Mindanao Folklore

Maranao folktales, fables, myths, and legends have real as well as imaginary settings.  The real ones--Egypt, Medina, Baghdad, Johore, Sumatra, Bandiarmasin, etc.--might be places voyaging ancestors have either visited or heard of and then told to generations of storytellers and listeners.  The imaginary settings, on the other hand, are characteristic of the poetic fancies of a people who live in a time similar to the Homeric Age of oral stories, songs, and poems.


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The Agamaniyog Folktales is a collection of popular stories in the oral tradition around the Lanao region.   Agamaniyog is the most frequent imaginary setting of the popular Maranao folktales and fables.  Loaned to both Malay and Maranao languages, agama is originally a Sanskrit word for "religion." The Maranao extended  the meaning of the word to include a town or village which had land, people, a mosque, wealth, and power distinct from those of its neighbors.  Niyog is the Philippine word for "coconut," and so agamaniyog means "land of coconuts."   In many folktales, agamaniyog is a land of splendor and glory, and a variety of plots and characters are woven into its fabric in stories that either merely entertain or teach lessons about good and evil. 

Many of the Agamaniyog tales and fables combine pathos, humor, and moral lessons.  The three selections that are presented here are typical of the story-telling tradition in the region.

(Source: The Agamaniyog Folktales. Mindanao Art and Culture, Number One, 1979.   Marawi City: University Research Center, Mindanao State University)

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A Lesson for the Sultan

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Long ago in Agamaniyog, the best-known, wealthy couple were Solotan sa Agamaniyog and his wife, Ba'i sa Agamaniyog.  They were so wealthy that they owned almost half of the land in Agamaniyog.  They had large herds of cows, carabaos, and horses.  One morning, when the couple went down to the lakeshore to pray, they happened to pass by the small hut of a poor couple, Lokes a Mama and Lokes a Babay, who were quarreling and shouting at each other.

The quarreling couple blamed each other for their misfortune in life.  Lokes a Babay blamed Lokes a Mama for being lazy and not knowing how to raise a family and to make a good living.  On the other hand, Lokes a Mama put the blame on his wife who, he said, did not know how to be thrifty.

Overhearing the quarrel, the Sultan and Ba'i of Agamaniyog stepped in and admonished Lokes a Mama and Lokes a Babay.  When they got home, the Sultan and Ba'i of Agamaniyog talked about the quarrel between the poor couple until they themselves began to argue.  Solotan sa Agamaniyog blamed Lokes a Mama for being incapable of making life prosperous for his family.  Ba'i sa Agamaniyog put the blame on Lokes a Babay.  She said, "If Lokes a Mama were well managed by a good wife, he could be a good husband who could make a good living."

The Sultan and Ba'i could not keep from arguing, each one insisting at being right, until their argument resulted in a serious quarrel.  Each swore that he/she could reform the poor couple by managing one of them.  In the heat of their argument, the Sultan and the Ba'i of Agamaniyog agreed to part ways.

The Sultan brought Lokes a Babay to live with him and Ba'i sa Agamaniyog in turn went to live with Lokes a Mama.  Before she left the torogan (royal house), she said, "Someday Solotan sa Agamaniyog will pick up the leftovers of Lokes a Mama."  The sultan smiled and swore that, as long as he had the strength and the means, such an event would not happen.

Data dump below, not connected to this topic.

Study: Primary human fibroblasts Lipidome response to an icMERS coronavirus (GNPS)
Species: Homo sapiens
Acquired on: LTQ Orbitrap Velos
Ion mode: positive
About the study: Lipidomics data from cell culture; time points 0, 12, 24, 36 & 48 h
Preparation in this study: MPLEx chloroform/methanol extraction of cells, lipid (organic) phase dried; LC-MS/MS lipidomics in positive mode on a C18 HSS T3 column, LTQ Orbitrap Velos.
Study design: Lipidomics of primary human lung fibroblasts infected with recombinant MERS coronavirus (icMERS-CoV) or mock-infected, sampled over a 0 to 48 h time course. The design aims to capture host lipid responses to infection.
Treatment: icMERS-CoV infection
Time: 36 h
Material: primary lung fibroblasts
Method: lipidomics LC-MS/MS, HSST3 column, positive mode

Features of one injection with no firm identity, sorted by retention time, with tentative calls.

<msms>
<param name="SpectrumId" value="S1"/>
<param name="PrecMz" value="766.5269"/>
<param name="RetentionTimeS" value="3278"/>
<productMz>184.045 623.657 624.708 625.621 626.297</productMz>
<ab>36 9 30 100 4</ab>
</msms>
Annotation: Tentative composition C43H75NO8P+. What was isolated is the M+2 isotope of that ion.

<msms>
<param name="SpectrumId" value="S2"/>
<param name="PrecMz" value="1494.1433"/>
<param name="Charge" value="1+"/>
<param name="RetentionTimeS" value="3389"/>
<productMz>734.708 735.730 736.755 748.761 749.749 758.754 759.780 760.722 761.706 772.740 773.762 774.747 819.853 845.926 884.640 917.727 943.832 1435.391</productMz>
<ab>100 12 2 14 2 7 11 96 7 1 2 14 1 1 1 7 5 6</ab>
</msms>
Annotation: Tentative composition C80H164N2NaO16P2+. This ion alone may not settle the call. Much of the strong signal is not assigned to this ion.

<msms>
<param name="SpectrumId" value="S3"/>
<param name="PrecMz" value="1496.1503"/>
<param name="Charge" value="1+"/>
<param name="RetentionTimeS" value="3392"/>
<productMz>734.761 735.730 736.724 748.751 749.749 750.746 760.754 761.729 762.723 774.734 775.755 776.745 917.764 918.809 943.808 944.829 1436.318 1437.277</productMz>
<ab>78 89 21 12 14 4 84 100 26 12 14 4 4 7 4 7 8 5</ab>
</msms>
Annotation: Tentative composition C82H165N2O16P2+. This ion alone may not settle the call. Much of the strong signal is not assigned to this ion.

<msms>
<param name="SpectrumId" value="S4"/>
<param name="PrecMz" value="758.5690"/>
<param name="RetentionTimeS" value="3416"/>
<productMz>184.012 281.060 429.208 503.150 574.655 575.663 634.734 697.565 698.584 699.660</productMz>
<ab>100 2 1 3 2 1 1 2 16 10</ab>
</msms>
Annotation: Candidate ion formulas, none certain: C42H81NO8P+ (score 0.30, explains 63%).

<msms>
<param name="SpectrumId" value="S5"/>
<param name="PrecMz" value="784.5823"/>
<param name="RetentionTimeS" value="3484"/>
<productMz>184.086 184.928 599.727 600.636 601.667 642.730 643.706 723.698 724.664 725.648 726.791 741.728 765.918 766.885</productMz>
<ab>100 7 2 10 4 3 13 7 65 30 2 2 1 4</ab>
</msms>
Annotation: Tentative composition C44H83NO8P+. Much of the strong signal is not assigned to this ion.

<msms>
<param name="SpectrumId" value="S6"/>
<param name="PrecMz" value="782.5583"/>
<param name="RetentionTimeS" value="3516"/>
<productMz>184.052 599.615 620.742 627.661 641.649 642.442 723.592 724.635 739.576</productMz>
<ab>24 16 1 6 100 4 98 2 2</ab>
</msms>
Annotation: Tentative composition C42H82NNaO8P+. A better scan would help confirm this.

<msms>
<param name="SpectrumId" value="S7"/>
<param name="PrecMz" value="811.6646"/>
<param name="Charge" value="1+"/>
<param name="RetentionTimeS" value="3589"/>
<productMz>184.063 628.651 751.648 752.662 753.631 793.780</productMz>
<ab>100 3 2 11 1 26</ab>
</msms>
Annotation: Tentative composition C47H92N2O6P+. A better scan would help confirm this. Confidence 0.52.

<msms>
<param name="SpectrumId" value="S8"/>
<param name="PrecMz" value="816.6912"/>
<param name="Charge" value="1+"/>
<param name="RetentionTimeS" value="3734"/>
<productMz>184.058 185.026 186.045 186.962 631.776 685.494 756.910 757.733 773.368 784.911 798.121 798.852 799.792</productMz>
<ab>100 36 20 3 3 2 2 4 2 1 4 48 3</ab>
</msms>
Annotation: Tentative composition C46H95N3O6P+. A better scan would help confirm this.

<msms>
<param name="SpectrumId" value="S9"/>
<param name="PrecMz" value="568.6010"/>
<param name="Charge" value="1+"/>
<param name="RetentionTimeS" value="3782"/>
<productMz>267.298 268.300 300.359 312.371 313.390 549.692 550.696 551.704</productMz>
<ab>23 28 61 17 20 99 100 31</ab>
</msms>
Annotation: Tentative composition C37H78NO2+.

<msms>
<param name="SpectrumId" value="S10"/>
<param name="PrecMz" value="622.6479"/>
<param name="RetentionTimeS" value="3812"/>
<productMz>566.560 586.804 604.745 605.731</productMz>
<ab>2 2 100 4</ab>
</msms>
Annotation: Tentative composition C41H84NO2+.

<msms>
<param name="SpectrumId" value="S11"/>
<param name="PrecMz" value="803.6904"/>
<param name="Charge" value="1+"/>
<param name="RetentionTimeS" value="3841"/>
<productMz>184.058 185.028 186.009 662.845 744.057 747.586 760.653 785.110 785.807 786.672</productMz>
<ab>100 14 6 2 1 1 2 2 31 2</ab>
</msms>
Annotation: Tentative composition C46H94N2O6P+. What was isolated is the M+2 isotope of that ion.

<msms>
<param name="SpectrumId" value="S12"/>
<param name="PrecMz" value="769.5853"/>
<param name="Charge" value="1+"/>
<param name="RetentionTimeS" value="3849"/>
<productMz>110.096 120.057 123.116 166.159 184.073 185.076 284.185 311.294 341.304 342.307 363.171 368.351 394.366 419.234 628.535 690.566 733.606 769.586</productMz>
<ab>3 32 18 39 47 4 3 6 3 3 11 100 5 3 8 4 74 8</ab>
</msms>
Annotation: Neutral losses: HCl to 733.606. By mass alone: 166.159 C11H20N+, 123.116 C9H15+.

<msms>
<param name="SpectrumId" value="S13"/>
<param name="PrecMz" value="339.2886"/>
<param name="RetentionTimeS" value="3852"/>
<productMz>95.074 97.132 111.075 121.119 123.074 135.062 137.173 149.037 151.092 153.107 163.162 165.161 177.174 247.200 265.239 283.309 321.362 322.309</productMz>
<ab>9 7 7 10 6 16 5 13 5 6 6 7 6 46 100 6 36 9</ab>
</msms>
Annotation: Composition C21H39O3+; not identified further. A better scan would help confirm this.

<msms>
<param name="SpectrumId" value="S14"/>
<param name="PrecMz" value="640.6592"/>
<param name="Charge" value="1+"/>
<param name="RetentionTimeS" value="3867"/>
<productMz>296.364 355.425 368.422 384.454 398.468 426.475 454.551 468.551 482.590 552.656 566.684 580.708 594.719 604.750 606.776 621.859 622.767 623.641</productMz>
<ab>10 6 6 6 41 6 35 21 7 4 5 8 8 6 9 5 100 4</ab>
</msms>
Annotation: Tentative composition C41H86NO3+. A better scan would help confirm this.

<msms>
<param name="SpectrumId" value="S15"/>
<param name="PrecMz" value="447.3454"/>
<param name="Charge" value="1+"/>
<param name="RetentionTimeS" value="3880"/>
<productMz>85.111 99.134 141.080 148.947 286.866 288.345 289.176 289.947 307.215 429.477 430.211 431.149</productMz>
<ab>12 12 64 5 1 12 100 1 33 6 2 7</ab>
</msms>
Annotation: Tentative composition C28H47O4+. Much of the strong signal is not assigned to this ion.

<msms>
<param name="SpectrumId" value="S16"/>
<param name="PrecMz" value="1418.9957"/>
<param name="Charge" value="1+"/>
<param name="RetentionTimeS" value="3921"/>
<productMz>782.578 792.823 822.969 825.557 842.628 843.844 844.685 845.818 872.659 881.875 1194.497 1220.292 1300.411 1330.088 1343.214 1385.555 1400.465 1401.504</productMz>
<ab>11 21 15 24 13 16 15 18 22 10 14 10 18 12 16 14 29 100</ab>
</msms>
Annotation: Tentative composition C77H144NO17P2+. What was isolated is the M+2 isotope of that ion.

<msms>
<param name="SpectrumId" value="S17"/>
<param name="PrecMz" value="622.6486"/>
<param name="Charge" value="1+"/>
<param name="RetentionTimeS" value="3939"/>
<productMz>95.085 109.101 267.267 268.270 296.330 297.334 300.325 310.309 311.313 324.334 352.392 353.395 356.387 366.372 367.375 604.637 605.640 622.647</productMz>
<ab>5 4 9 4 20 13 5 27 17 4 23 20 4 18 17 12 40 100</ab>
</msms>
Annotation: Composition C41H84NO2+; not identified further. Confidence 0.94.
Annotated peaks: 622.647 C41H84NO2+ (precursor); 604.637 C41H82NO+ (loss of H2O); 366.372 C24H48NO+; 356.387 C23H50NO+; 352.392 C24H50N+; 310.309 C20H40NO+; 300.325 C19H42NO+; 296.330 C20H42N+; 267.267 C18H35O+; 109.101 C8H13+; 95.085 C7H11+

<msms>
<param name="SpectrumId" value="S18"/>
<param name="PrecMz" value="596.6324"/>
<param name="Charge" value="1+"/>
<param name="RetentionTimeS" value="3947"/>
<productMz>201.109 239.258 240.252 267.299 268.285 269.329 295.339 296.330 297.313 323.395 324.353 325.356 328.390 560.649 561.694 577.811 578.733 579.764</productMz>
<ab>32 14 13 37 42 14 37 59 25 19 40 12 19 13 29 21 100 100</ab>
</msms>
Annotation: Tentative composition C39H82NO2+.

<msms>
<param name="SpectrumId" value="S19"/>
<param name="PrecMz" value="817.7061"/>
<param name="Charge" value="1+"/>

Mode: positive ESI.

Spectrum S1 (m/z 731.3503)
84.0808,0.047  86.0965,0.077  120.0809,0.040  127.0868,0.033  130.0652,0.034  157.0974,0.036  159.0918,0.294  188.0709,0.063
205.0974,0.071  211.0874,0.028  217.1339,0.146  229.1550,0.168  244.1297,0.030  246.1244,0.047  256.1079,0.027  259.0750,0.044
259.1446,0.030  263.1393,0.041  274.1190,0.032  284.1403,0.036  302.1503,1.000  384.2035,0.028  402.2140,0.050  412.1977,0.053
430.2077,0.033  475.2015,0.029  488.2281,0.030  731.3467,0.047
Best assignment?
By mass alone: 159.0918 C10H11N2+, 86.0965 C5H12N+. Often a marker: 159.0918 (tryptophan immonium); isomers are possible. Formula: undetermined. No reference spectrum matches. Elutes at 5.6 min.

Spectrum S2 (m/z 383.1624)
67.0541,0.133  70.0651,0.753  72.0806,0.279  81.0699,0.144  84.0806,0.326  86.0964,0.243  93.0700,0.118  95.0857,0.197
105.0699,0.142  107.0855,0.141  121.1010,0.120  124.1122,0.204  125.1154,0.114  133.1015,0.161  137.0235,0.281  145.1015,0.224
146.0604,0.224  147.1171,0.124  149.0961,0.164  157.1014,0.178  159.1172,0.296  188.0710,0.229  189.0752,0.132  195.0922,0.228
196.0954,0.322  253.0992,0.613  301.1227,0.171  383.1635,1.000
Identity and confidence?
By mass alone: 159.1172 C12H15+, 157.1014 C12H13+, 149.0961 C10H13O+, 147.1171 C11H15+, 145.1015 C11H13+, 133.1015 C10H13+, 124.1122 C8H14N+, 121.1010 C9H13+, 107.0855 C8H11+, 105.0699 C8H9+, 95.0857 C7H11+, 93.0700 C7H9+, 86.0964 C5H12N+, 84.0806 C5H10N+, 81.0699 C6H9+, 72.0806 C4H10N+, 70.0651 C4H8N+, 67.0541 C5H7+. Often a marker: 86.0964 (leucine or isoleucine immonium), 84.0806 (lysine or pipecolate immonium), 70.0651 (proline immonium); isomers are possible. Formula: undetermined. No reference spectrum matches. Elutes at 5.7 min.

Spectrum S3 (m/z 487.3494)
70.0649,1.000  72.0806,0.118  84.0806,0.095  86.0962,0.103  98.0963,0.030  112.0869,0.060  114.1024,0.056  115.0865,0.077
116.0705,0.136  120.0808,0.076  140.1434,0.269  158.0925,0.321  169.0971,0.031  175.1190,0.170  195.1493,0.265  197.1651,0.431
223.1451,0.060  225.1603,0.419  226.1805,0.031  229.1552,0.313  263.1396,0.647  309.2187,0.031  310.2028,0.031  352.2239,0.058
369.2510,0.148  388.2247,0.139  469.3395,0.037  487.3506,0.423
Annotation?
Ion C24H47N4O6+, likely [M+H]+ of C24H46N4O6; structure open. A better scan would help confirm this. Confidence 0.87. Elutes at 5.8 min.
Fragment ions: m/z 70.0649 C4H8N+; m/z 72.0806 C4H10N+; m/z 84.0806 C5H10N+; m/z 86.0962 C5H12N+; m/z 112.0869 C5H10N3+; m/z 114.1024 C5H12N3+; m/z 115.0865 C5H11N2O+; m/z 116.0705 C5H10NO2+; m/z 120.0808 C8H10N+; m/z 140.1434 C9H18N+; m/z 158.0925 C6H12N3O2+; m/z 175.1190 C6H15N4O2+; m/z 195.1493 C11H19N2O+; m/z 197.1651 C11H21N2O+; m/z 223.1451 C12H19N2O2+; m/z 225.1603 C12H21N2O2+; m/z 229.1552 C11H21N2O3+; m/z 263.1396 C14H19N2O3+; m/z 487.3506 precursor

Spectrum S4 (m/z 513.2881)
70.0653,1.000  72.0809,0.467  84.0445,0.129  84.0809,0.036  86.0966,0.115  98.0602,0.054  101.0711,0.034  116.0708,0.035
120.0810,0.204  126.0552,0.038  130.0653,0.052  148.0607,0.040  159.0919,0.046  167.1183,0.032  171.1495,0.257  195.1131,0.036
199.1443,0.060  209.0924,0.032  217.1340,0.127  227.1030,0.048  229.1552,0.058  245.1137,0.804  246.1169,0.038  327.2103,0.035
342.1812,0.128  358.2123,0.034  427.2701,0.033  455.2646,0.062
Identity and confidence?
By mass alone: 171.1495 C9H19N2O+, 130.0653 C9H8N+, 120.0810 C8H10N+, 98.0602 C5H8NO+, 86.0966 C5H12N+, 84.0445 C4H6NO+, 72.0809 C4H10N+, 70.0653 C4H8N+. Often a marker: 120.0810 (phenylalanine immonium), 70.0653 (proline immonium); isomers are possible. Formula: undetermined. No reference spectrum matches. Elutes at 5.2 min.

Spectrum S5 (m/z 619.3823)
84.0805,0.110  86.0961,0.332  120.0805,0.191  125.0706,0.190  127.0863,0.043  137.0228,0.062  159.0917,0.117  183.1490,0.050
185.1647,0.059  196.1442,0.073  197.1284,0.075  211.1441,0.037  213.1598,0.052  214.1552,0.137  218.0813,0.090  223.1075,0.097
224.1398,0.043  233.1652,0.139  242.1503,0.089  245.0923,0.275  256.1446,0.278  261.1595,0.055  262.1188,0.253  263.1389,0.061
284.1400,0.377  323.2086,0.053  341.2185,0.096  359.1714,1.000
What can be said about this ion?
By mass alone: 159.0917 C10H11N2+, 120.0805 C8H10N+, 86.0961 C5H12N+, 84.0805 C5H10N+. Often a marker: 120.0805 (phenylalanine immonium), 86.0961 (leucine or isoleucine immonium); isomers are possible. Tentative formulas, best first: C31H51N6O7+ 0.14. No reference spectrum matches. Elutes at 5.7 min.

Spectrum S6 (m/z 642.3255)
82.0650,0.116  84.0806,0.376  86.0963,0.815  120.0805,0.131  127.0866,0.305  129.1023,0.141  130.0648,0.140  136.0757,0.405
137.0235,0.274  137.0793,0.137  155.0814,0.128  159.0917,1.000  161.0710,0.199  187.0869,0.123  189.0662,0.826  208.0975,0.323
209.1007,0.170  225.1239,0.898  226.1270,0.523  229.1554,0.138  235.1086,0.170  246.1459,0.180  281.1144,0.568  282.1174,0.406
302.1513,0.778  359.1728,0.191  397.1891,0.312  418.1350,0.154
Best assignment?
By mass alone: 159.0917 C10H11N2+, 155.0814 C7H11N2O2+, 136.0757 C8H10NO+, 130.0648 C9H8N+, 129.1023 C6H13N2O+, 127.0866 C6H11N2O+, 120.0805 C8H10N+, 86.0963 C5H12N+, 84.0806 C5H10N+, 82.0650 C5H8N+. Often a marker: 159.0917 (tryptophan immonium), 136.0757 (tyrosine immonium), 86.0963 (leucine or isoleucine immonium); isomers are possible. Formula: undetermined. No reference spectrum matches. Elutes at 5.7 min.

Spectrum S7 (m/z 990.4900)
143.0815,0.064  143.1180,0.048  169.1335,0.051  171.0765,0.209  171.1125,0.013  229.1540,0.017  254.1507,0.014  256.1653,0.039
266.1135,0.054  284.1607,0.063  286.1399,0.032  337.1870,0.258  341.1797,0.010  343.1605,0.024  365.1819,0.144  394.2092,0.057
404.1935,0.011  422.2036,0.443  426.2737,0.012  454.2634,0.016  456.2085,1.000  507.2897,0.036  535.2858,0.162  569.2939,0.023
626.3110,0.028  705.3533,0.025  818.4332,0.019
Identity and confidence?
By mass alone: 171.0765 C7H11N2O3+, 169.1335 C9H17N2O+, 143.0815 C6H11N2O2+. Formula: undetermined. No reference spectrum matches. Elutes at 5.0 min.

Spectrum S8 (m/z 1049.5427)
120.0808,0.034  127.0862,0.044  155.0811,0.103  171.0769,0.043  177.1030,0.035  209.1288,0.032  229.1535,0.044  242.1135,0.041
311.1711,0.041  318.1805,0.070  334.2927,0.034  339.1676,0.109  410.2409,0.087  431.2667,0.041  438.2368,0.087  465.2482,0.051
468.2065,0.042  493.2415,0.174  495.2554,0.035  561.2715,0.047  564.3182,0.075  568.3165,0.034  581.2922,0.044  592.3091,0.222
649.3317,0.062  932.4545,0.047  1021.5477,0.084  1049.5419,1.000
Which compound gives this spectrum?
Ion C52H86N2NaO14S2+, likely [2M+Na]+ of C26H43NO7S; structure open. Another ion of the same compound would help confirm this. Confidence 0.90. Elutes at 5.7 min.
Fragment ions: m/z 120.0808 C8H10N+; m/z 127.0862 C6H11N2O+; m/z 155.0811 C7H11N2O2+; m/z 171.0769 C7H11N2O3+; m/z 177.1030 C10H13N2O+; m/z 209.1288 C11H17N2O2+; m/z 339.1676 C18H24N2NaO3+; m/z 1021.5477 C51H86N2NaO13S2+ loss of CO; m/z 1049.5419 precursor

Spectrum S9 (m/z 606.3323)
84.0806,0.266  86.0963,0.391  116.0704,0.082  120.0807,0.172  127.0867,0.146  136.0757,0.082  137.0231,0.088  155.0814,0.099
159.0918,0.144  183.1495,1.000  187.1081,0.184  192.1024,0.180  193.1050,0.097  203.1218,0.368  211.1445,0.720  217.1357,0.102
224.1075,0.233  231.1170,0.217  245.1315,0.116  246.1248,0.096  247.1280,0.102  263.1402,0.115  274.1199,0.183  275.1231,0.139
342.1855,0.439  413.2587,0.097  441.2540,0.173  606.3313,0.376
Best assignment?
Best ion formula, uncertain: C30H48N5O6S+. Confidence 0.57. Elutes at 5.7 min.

The Sultan offered his new companion everything she wanted.  Lokes a Babay demanded to have livers of a cow and carabao to eat every day at every meal, and these were given her.

One day the Sultan of Balantankairan came to visit.  Solotan sa Agamaniyog was very embarrassed at the dry welcome that Lokes a Babay showed his royal visitor.  She served neither his visitor nor him.  It was at this time that he became convinced that Lokes a Babay was lazy and capricious.  He also realized that his wealth had gradually vanished.

Meanwhile, Ba'i sa Agamaniyog could not even climb up the small hut of Lokes a Mama because it had no ladder.  When she told him to make one, Lokes a Mama answered that he had no tools.  She said, "You're really silly. Why don't you have any?" She gave him her knife and told him to use twigs if that were what it would take to make a ladder.  Once inside the hut, Ba'i sa Agamaniyog told Lokes a Mama not to come near her, because in reality she was not yet divorced from her husband but had only a temporary arrangement with him.  She asked him for food, but Lokes a Mama could not offer any.   She told him to gather ferns from the forest for dinner.

Ba'i sa Agamaniyog would often send Lokes a Mama to the forest to gather plenty of firewood.  Sitting by the window one day, she saw a huge tree that stood out from the others.  She asked Lokes a Mama about it and learned that it was kaya-o sandana (sandalwood), a very useful tree.  She told him to cut down the tree, chop it to pieces, separate the branches from the trunk, and store all the pieces under their hut.
The Sultan of Balantankairan was looking for sandalwood.  Lokes sa Mama told him about the sandana stored in his hut.  He said that in Agamaniyog no one would find such a tree except the one he had.  The Sultan, very much interested, said he was willing to pay any price provided there was enough sandalwood to fill his boat.   He said he was willing to leave behind all that he had in the boat, including his seven maids and seven servants.  Lokes a Mama immediately led the Sultan to his stored sandalwood and the Sultan took all aboard his boat, paid Lokes a Mama generously and left.

Ba'i sa Agamaniyog and Lokes a Mama became rich. A beautiful torogan was soon erected, and Ba'i sa Agamaniyog ordered two kanter (beds).  She bought a sultan's tobao (headdress) for Lokes a Mama and changed his name to Maradiya Dinda. She was always surrounded by her seven maids, and Lokes a Mama, now Maradiya Dinda, was always escorted by his seven male servants.

One morning Solotan sa Agamaniyog found a tobao and was told that it was Maradiya Dinda's.  Taking it with him, he went up the torogan of Maradiya and saw him lying in bed like a sultan, while on the side was his former wife, whose demeanor teasingly reminded him of the good fortune they had before they were separated.   Upon seeing him she said, "My dear Solotan, do you remember when I said that someday you will pick up leftovers from Lokes sa Mama?"

Blinded with tears, the Sultan hardly found his way out and went home. He then became sickly and nearly died from all his heartaches.